Investing has been a reliable way to compound one’s inheritance over ages known throughout human history. But different monetary and fiscal situations, especially during times of uncertainty and extreme stress, force both individuals and institutions to adjust their financial habits. A recent research paper written by Guido Baltussen, Laurens Swinkels, and Pim van Vliet analyzed large samples of data starting from the 19th century and brought unique perspectives on how various asset classes perform during “quiet, good” periods and, on the other side, economic turmoil. Research summarized very actual topics of investing during those different cycles and what inflation does to returns across equities, bonds, and cash.
We would like to highlight some points we find most interesting and useful: Firstly, let’s define real returns as nominal returns minus inflation. Equities and bonds, on average, yield lower nominal returns during periods of high inflation (inflation > 4%), causing negative real returns. Further, equity returns tend to be relatively low in nominal terms in periods of deflation (inflation < 0%) but average in real terms. Stagflationary episodes with both high inflation and economic downturns (i.e., recessions) are truly bad times for investors; for example, nominal equity returns average -7.1% per annum, yielding double-digit negative returns in real terms.
In case you’re interested, we advise you to take a look at the presented tables from the last pages of the paper. Especially worth mentioning is a closer look at Table 3, which is both a great and very easily understandable summary of both nominal and real results from investing during those mentioned regimes. In addition, supplementary appendix tables provide useful robustness tests that confirm statistically significant results.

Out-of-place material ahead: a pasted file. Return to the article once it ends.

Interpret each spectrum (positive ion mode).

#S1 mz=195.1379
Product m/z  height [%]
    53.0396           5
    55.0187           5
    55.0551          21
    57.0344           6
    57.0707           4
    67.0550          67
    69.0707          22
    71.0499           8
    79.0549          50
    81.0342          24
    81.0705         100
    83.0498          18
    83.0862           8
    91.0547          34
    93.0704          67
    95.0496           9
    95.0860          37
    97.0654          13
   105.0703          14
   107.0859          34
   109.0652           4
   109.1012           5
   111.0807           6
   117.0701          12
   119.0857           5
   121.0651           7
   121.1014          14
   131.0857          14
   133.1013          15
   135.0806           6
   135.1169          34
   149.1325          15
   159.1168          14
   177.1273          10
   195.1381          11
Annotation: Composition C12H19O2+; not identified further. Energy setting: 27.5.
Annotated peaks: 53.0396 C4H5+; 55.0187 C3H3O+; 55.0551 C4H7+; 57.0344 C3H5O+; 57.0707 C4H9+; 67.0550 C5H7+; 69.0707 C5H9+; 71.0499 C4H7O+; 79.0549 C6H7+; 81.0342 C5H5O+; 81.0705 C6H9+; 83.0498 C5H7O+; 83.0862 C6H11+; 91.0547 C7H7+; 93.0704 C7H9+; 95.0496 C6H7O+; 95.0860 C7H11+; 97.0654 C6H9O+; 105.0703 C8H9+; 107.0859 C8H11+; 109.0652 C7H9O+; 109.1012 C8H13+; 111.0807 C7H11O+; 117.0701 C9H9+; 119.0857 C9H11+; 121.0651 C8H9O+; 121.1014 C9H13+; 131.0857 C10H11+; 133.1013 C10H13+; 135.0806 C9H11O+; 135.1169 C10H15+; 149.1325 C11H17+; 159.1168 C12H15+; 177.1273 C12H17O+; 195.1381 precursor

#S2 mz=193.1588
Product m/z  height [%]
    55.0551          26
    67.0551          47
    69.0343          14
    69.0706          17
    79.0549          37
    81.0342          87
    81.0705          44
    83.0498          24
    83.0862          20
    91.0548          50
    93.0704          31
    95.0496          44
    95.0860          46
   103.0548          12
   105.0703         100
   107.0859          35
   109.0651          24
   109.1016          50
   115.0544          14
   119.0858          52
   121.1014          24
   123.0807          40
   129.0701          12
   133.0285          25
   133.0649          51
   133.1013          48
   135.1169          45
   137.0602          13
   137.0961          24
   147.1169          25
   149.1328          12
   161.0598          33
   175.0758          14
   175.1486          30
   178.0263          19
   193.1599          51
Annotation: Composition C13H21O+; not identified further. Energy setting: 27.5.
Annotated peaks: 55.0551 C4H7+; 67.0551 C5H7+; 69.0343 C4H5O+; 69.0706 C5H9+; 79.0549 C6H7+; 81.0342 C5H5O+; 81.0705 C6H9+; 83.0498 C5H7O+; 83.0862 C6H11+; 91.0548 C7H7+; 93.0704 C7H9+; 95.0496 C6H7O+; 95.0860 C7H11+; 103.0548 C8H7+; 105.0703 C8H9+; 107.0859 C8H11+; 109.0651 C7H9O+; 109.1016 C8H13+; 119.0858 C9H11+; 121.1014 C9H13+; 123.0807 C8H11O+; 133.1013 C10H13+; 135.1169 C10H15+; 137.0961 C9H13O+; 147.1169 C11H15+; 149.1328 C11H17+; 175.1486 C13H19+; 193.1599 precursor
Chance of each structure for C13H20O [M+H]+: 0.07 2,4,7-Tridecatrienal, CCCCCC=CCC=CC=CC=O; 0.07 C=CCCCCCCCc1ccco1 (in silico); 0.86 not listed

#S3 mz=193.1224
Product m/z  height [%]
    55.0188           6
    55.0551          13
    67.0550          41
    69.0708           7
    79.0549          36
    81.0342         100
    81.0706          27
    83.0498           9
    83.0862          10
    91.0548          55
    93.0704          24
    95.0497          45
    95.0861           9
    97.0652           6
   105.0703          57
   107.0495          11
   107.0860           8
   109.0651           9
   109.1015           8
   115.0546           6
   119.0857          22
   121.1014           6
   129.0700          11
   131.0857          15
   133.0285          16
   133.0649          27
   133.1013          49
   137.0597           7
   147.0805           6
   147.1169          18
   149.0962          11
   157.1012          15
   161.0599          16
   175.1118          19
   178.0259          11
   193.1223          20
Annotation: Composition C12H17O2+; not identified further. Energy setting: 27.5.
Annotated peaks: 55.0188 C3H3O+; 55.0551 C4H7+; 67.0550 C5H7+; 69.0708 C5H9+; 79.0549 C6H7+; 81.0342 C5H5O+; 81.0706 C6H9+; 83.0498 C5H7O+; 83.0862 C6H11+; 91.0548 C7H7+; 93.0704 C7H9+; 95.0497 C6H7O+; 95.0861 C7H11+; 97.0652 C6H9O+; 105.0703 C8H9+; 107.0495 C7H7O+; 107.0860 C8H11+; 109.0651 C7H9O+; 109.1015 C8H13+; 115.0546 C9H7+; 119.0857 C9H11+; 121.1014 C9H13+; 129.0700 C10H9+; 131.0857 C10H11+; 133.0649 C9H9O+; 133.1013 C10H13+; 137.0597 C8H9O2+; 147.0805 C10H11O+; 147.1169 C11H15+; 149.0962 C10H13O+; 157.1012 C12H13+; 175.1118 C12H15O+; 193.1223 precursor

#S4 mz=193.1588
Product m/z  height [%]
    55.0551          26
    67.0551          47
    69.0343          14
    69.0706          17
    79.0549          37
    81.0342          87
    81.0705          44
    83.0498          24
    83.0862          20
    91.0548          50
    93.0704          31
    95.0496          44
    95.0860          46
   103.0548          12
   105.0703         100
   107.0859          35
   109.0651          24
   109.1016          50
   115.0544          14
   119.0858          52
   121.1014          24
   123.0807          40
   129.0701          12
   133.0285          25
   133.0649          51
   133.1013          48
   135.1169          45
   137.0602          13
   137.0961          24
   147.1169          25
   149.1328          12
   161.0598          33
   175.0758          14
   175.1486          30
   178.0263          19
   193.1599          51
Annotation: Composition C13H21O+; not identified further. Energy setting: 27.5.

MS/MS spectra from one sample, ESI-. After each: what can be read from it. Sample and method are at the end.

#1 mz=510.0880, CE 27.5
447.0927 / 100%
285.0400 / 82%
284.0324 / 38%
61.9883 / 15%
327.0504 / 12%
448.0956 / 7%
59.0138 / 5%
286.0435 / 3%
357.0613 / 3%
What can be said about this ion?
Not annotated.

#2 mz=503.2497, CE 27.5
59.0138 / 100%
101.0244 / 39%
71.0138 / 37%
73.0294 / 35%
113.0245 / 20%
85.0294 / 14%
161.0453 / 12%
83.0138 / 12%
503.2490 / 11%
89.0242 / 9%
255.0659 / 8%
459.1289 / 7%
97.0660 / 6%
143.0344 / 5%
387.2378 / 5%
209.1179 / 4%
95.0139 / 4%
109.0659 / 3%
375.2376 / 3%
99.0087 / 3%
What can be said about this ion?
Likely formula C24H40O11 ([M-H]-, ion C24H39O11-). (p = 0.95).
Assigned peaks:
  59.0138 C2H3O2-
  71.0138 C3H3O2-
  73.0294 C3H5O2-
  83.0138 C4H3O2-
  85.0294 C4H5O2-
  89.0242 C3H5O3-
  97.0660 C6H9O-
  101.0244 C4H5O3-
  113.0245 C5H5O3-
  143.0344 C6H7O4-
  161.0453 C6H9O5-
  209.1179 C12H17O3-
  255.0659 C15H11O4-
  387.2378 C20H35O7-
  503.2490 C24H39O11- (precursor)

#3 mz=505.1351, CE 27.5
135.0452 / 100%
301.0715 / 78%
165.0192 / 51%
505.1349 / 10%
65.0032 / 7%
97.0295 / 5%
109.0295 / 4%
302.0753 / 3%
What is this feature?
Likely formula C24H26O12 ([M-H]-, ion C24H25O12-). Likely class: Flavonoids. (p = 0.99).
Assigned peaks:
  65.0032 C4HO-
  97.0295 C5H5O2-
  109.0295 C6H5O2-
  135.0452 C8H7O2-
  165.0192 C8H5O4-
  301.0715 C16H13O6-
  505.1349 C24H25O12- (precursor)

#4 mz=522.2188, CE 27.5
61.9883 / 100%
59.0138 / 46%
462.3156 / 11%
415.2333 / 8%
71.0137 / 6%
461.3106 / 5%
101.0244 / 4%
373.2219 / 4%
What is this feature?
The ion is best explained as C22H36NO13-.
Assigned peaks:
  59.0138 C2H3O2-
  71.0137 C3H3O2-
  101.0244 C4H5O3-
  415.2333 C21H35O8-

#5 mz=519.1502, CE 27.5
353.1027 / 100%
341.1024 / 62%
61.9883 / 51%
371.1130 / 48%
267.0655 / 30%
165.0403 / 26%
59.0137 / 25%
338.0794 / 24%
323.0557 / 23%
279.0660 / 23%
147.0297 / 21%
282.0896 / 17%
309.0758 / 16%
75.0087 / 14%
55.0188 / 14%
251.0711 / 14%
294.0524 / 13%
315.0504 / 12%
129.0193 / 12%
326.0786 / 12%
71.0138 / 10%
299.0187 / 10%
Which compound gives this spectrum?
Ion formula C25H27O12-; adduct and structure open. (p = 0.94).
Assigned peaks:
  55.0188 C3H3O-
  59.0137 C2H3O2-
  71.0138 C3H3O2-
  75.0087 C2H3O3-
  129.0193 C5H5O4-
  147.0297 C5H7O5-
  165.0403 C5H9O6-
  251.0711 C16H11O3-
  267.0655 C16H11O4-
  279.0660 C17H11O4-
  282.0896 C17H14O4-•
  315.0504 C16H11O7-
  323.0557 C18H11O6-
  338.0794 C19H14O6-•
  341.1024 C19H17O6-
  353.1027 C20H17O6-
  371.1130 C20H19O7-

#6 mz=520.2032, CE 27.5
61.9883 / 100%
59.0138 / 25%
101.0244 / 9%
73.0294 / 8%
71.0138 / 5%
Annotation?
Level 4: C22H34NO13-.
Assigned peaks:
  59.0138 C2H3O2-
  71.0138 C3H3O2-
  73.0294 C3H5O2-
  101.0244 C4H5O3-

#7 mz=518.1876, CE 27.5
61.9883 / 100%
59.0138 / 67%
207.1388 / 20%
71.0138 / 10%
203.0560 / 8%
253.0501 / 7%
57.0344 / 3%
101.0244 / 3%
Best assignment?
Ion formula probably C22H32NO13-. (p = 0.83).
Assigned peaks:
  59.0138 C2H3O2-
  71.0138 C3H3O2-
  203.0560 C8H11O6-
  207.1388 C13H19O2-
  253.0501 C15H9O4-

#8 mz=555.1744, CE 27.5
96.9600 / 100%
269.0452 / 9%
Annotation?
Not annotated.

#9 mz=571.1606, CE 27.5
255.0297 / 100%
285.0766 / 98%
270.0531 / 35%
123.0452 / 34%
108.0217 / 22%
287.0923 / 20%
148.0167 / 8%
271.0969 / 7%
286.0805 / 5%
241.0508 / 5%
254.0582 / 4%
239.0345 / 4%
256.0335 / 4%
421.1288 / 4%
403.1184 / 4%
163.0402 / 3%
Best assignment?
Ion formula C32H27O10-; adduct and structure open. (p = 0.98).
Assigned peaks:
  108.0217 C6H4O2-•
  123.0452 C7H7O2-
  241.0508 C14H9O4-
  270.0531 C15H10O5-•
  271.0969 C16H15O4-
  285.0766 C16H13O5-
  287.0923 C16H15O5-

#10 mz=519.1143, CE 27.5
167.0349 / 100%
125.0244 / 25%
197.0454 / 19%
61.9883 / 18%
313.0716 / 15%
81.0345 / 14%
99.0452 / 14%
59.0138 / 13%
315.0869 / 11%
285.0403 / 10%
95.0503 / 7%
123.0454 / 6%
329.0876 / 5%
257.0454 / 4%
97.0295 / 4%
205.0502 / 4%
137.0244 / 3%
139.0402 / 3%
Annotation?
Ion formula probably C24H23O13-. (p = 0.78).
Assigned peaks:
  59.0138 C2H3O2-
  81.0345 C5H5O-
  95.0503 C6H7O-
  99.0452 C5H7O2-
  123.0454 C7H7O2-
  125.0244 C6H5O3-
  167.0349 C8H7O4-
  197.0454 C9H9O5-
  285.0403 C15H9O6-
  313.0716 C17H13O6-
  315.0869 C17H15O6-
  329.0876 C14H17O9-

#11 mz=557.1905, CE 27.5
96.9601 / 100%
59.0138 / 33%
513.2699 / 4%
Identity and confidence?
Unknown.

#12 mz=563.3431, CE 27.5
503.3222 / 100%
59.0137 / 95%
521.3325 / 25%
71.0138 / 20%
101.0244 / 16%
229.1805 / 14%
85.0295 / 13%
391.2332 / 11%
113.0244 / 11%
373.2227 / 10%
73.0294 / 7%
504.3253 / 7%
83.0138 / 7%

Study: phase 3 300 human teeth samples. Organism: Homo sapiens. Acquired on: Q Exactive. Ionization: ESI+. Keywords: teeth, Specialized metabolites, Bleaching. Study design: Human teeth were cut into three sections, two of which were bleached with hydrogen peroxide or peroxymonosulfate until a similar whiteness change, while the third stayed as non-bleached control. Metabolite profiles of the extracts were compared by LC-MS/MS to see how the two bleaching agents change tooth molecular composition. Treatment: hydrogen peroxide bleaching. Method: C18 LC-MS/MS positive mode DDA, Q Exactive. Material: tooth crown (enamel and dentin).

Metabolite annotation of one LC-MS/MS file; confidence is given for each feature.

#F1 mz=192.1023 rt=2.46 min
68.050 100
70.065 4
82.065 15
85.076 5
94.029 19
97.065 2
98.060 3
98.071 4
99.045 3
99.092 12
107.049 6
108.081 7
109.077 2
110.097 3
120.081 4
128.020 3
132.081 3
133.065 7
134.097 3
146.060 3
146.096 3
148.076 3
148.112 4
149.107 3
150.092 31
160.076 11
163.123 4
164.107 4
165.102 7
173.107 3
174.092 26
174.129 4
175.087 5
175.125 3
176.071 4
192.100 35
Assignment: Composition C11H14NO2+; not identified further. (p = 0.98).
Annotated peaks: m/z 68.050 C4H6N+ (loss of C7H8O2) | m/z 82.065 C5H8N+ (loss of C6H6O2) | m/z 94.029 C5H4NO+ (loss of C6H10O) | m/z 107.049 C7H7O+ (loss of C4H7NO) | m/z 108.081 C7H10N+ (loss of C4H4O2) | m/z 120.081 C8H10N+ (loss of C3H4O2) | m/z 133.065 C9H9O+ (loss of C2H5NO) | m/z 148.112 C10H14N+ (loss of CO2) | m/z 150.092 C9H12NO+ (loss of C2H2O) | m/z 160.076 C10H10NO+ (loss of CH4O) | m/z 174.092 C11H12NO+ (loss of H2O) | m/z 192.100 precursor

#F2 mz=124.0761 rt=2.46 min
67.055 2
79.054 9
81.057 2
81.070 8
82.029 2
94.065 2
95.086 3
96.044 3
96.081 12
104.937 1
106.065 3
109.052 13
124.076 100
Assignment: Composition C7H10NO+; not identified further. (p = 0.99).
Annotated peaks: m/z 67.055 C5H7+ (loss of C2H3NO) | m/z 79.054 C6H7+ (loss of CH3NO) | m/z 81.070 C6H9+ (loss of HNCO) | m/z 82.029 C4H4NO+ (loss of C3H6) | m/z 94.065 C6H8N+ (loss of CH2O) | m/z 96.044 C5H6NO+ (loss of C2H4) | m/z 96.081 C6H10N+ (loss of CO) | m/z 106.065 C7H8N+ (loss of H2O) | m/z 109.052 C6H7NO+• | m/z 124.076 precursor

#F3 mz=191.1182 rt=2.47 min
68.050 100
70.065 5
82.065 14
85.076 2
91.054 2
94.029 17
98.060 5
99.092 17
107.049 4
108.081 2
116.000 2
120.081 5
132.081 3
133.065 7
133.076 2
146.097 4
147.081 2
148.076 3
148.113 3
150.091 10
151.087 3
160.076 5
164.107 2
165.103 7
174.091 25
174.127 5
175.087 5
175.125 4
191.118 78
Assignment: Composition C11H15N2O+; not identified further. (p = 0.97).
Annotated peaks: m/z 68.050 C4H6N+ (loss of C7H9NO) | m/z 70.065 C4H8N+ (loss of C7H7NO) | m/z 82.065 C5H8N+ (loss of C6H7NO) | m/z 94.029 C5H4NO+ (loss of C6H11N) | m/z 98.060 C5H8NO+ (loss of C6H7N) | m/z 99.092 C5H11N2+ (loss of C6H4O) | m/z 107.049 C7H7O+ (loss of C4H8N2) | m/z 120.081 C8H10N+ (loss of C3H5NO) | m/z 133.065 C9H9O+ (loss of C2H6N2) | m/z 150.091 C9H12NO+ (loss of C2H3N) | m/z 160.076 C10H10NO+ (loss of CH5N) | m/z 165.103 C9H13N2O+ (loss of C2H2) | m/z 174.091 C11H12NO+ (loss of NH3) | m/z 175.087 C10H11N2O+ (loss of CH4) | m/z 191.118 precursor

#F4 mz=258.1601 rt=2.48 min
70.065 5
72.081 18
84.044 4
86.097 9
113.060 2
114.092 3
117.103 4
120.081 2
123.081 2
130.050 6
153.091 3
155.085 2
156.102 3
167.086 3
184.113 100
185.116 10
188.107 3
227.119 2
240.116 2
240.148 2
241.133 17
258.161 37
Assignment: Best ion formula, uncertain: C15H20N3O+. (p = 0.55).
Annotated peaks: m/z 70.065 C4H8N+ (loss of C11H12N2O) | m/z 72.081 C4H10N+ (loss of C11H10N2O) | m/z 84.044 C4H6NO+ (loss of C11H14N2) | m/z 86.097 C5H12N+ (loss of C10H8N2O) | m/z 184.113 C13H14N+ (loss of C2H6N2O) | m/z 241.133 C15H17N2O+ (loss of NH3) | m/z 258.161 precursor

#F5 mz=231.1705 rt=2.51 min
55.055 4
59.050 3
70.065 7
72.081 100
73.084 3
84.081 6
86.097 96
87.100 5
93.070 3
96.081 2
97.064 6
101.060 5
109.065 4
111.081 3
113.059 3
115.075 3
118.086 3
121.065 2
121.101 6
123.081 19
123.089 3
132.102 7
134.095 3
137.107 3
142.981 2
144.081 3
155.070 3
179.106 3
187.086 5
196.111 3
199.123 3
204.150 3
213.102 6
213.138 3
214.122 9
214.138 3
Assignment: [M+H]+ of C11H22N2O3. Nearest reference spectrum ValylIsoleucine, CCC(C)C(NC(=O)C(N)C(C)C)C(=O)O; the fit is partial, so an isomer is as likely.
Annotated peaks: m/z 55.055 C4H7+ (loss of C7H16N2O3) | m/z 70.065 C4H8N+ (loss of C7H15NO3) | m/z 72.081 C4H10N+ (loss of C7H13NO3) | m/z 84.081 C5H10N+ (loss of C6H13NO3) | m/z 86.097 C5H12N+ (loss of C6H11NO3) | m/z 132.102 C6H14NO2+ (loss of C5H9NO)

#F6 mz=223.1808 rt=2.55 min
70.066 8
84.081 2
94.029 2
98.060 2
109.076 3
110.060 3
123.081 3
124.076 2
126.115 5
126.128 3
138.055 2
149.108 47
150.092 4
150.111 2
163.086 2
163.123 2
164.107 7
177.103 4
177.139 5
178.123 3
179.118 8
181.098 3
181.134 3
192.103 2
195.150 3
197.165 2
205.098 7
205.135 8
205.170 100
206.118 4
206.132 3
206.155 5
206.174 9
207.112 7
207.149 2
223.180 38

Authors: Guido Baltussen, Laurens Swinkels, and Pim van Vliet
Title: Investing in Deflation, Inflation, and Stagflation Regimes
We examine asset class and factor premiums across inflationary regimes. As periods of high inflation and deflation are relatively uncommon in recent history, we use a deep sample starting in 1875. Moderate inflation scenarios provide the highest returns across asset class and factor premiums. During deflationary periods, nominal returns are low, but real returns are attractive. By contrast, real equity and bond returns are negative during a high inflation regime, and especially so during times of stagflation. During these ‘bad times’ factor premiums are positive, which helps to offset part of the real capital losses.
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